Pharma Strategy Blog: How do you feel about going up against large companies such as Pfizer?
Alain Moussy: In dogs, we obtained the first approval in Europe for a drug to treat cancer in animals, ahead of Pfizer Animal Health. We are competing against them, and we will see who has the best product. Pfizer based their regulatory submission on a clinical trial with only a 6-week end point, while we have follow-up data after 150 weeks showing a significant increase in survival. We think our product is very specific and safer and that based on the data, it offers a greater benefit/risk.
The other important thing to note is that last year Pfizer spent $10 billion in R&D with no new chemical entity registered, and AB Science had one. It does not cost $1B to develop a new drug, as that is the cost of failure integrated into debt. If you go to a very severe disease with the right product, you can do it even if you are small.
Pharma Strategy Blog: How have sales of masitinib for dogs gone in Europe?
Alain Moussy: Sales are picking up and because they like the drug, orders are repeating. That is the sign of a good drug. The profit generated by the veterinary business, although limited, will be invested back in R&D.
Pharma Strategy Blog: Where do you hope to go after Europe?
Alain Moussy: The United States is the next target for dogs and we are very close to registration. Besides that there is Canada, Australia, South Africa, South America and Japan. There are a dozen or so countries that are of interest for dogs.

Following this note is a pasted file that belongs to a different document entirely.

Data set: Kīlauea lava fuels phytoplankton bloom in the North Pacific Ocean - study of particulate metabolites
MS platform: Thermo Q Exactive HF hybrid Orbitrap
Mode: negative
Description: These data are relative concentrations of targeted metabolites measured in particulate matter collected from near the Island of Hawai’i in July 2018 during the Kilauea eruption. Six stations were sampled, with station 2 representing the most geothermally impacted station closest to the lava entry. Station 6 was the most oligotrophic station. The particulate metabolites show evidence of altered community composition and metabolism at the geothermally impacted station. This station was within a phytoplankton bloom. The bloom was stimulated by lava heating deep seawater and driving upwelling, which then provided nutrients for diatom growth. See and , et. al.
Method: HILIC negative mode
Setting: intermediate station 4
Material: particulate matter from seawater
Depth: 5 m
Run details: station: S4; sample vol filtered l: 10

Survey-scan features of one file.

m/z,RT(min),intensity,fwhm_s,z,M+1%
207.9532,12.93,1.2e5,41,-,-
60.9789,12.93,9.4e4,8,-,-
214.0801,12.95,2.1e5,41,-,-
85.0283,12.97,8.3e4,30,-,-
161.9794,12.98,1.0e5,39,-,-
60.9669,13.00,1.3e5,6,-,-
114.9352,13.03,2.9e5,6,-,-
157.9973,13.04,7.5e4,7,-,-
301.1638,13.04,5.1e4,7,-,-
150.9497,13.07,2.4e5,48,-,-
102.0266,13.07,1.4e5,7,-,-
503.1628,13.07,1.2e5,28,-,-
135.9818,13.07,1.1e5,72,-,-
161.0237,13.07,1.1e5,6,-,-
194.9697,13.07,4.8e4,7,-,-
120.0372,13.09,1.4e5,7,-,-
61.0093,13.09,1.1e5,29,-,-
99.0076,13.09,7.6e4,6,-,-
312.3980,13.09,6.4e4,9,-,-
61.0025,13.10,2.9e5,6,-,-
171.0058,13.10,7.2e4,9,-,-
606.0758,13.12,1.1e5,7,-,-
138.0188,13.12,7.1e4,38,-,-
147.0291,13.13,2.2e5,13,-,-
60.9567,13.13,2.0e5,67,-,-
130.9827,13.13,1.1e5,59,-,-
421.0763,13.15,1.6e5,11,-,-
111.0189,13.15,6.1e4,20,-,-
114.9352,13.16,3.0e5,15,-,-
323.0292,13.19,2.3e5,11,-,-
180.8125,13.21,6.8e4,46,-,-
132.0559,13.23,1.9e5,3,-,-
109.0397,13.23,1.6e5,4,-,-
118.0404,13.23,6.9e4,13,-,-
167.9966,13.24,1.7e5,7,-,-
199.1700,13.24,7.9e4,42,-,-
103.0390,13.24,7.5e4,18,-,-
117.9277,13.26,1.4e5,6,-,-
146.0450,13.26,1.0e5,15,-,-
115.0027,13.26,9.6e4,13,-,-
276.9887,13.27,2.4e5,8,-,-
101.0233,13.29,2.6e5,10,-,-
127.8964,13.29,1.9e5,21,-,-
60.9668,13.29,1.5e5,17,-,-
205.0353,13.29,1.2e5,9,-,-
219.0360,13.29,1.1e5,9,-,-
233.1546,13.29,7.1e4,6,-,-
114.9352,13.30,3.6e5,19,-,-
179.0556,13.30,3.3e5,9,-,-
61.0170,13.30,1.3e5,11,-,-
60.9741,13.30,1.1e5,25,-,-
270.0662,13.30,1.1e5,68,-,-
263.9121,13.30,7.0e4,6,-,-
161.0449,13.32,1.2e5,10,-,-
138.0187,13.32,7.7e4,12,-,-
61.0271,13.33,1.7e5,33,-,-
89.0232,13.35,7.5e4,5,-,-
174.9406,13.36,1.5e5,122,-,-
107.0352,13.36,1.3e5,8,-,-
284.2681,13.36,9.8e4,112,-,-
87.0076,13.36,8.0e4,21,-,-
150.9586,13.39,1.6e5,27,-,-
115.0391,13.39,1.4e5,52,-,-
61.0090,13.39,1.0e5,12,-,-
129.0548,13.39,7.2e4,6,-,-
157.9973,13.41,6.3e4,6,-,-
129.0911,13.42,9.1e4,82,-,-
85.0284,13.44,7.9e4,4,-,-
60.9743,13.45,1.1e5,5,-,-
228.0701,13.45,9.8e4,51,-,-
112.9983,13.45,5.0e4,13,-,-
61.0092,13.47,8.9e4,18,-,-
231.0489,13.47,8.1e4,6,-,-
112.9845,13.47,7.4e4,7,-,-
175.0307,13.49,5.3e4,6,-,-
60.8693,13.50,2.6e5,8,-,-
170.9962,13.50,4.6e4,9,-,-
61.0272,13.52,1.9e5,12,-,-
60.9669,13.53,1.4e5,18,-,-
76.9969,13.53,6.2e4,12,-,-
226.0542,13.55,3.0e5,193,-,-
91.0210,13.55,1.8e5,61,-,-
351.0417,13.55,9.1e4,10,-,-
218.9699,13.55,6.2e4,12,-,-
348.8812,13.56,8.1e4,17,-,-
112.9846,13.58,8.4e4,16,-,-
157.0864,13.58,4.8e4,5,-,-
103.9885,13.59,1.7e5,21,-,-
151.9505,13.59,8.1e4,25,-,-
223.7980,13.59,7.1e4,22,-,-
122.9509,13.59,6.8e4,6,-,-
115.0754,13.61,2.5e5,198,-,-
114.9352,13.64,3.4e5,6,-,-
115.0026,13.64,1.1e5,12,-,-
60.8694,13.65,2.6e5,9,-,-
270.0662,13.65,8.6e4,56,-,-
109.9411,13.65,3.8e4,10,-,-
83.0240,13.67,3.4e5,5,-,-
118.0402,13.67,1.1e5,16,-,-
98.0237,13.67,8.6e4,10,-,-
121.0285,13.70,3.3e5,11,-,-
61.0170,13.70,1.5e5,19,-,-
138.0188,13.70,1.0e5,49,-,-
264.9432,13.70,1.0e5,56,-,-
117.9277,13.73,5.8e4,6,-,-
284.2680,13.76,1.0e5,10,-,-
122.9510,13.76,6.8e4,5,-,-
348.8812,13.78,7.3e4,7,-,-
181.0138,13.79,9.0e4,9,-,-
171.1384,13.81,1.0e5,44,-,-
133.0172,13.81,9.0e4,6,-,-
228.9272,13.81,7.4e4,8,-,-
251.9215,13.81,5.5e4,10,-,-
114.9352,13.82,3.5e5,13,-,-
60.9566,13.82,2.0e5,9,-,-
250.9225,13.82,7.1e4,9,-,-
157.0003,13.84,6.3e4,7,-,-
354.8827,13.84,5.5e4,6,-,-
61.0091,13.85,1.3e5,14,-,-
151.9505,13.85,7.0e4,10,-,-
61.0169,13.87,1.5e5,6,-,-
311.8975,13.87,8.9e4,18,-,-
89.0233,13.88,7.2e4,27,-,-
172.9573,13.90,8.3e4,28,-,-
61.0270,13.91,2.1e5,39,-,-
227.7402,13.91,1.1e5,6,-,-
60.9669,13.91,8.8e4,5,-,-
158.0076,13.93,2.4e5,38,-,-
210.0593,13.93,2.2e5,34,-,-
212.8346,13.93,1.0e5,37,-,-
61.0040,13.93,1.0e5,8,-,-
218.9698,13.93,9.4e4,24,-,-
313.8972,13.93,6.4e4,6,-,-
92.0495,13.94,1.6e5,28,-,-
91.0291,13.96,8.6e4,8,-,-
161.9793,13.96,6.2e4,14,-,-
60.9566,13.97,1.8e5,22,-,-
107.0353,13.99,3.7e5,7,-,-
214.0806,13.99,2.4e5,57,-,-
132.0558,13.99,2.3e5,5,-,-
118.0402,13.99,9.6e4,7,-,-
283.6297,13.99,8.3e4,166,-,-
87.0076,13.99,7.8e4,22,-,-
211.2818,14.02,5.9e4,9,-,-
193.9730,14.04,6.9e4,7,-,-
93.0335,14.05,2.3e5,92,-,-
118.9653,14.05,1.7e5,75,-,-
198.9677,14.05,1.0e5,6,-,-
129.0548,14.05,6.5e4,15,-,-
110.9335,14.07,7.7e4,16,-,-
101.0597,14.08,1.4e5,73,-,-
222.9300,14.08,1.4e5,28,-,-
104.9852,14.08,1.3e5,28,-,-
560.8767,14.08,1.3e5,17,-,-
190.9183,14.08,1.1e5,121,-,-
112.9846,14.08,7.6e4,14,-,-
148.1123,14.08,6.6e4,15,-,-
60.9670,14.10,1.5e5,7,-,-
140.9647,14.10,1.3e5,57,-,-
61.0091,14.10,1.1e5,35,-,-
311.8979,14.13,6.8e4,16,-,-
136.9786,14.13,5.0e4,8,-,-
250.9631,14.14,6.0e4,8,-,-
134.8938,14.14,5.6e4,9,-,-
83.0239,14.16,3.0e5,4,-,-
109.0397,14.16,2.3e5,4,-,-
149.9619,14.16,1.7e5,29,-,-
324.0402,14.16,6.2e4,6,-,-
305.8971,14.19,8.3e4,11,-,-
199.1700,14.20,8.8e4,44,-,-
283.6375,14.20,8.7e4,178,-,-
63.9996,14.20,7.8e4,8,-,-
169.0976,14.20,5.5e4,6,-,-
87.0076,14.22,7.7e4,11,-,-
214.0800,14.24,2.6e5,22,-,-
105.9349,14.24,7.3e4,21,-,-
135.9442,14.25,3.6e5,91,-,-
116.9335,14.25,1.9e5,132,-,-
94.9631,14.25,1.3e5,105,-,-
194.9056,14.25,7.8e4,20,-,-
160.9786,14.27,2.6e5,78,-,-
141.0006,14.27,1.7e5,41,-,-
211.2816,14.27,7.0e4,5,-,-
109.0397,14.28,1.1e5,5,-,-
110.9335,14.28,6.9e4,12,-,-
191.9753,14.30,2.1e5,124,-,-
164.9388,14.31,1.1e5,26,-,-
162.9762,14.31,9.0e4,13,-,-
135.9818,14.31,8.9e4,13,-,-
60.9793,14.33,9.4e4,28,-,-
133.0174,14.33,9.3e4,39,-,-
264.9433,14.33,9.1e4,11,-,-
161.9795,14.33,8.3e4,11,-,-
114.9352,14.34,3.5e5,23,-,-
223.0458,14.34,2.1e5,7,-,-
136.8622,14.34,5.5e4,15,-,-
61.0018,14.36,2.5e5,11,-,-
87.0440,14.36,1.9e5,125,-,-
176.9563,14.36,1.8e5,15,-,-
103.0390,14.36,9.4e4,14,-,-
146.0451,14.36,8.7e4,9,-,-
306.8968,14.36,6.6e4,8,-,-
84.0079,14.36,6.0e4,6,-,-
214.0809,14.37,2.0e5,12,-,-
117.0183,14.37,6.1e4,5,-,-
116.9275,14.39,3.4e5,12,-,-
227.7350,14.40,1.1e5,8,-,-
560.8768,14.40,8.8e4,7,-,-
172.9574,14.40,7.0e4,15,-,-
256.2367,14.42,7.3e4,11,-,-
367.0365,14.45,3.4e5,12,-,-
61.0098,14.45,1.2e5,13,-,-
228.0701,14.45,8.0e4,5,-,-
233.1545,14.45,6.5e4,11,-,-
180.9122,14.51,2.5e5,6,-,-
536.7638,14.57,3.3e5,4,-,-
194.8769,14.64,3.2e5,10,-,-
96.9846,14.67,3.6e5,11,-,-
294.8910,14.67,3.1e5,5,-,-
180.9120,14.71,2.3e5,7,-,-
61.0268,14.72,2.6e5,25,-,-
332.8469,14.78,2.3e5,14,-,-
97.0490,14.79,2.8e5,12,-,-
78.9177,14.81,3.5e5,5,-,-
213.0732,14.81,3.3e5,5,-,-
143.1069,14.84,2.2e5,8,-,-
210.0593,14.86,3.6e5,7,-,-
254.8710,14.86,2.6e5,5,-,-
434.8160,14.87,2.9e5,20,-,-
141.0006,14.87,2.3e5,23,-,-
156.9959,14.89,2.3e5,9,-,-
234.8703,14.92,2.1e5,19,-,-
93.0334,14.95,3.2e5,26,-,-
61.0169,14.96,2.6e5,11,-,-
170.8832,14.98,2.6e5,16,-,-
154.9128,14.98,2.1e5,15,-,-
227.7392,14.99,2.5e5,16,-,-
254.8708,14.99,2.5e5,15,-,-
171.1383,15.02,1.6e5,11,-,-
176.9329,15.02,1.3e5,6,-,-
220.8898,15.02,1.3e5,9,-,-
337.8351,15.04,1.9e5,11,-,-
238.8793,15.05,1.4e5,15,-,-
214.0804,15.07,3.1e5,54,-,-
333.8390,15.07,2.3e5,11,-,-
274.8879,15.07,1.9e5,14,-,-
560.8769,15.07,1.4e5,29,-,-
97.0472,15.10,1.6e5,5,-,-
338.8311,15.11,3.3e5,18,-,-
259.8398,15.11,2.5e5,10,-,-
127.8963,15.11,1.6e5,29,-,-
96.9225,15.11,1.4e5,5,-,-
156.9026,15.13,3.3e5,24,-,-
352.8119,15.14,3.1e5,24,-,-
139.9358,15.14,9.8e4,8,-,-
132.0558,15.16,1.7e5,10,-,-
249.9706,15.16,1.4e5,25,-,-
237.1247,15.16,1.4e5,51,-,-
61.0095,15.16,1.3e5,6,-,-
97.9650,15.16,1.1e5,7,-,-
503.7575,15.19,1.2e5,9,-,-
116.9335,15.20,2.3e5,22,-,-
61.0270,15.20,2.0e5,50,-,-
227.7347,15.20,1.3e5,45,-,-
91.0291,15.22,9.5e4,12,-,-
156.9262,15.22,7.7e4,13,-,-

Pharma Strategy Blog: When is approval likely in humans?
Alain Moussy: In humans, we don’t expect approval before end of 2011, with sales in early 2012. If our phase 3 trials are positive, we will register in the US and Europe at the same time. The earliest approval will be in pancreatic cancer. GIST is a long-term play because it is difficult to recruit.
Pharma Strategy Blog: Where do you see masitinib being used in humans, will it compete against existing products?
Alain Moussy: In pancreatic cancer, the positioning of our product is in addition to gemcitabine. In vitro masitinib has been shown to reverse resistance of pancreatic tumor cell lines to gemcitabine. Our product is unique in its ability to resensitize the pancreatic cell line that has become resistant to gemcitabine.
In phase 2, the survival rate at 18 months was 28% with no difference between metastatic tumors and locally advanced. From an analysis of 45 other studies, the current survival rate at 18 months is 6-8% in metastatic, non-resectable tumors. In our study, 28% survived. This is a major difference, but sometimes phase 2 data is not replicated in phase 3, but that is the magnitude of the hope we are carrying. Many large companies have failed in pancreatic cancer, so if we succeed this will be big news for us and for pancreatic cancer patients who, unfortunately, die rapidly.
Masitinib is able to resensitize other cell lines with other chemotherapies, so it has a generalist mechanism of action that can be used in many cancers, so we are doing clinical trials in e.g. prostate, CRC, NSCLC, breast, and multiple myeloma. We get very good results in-vitro, which we hope to replicate in-vivo in humans and dogs. This is why masitinib is fascinating in oncology.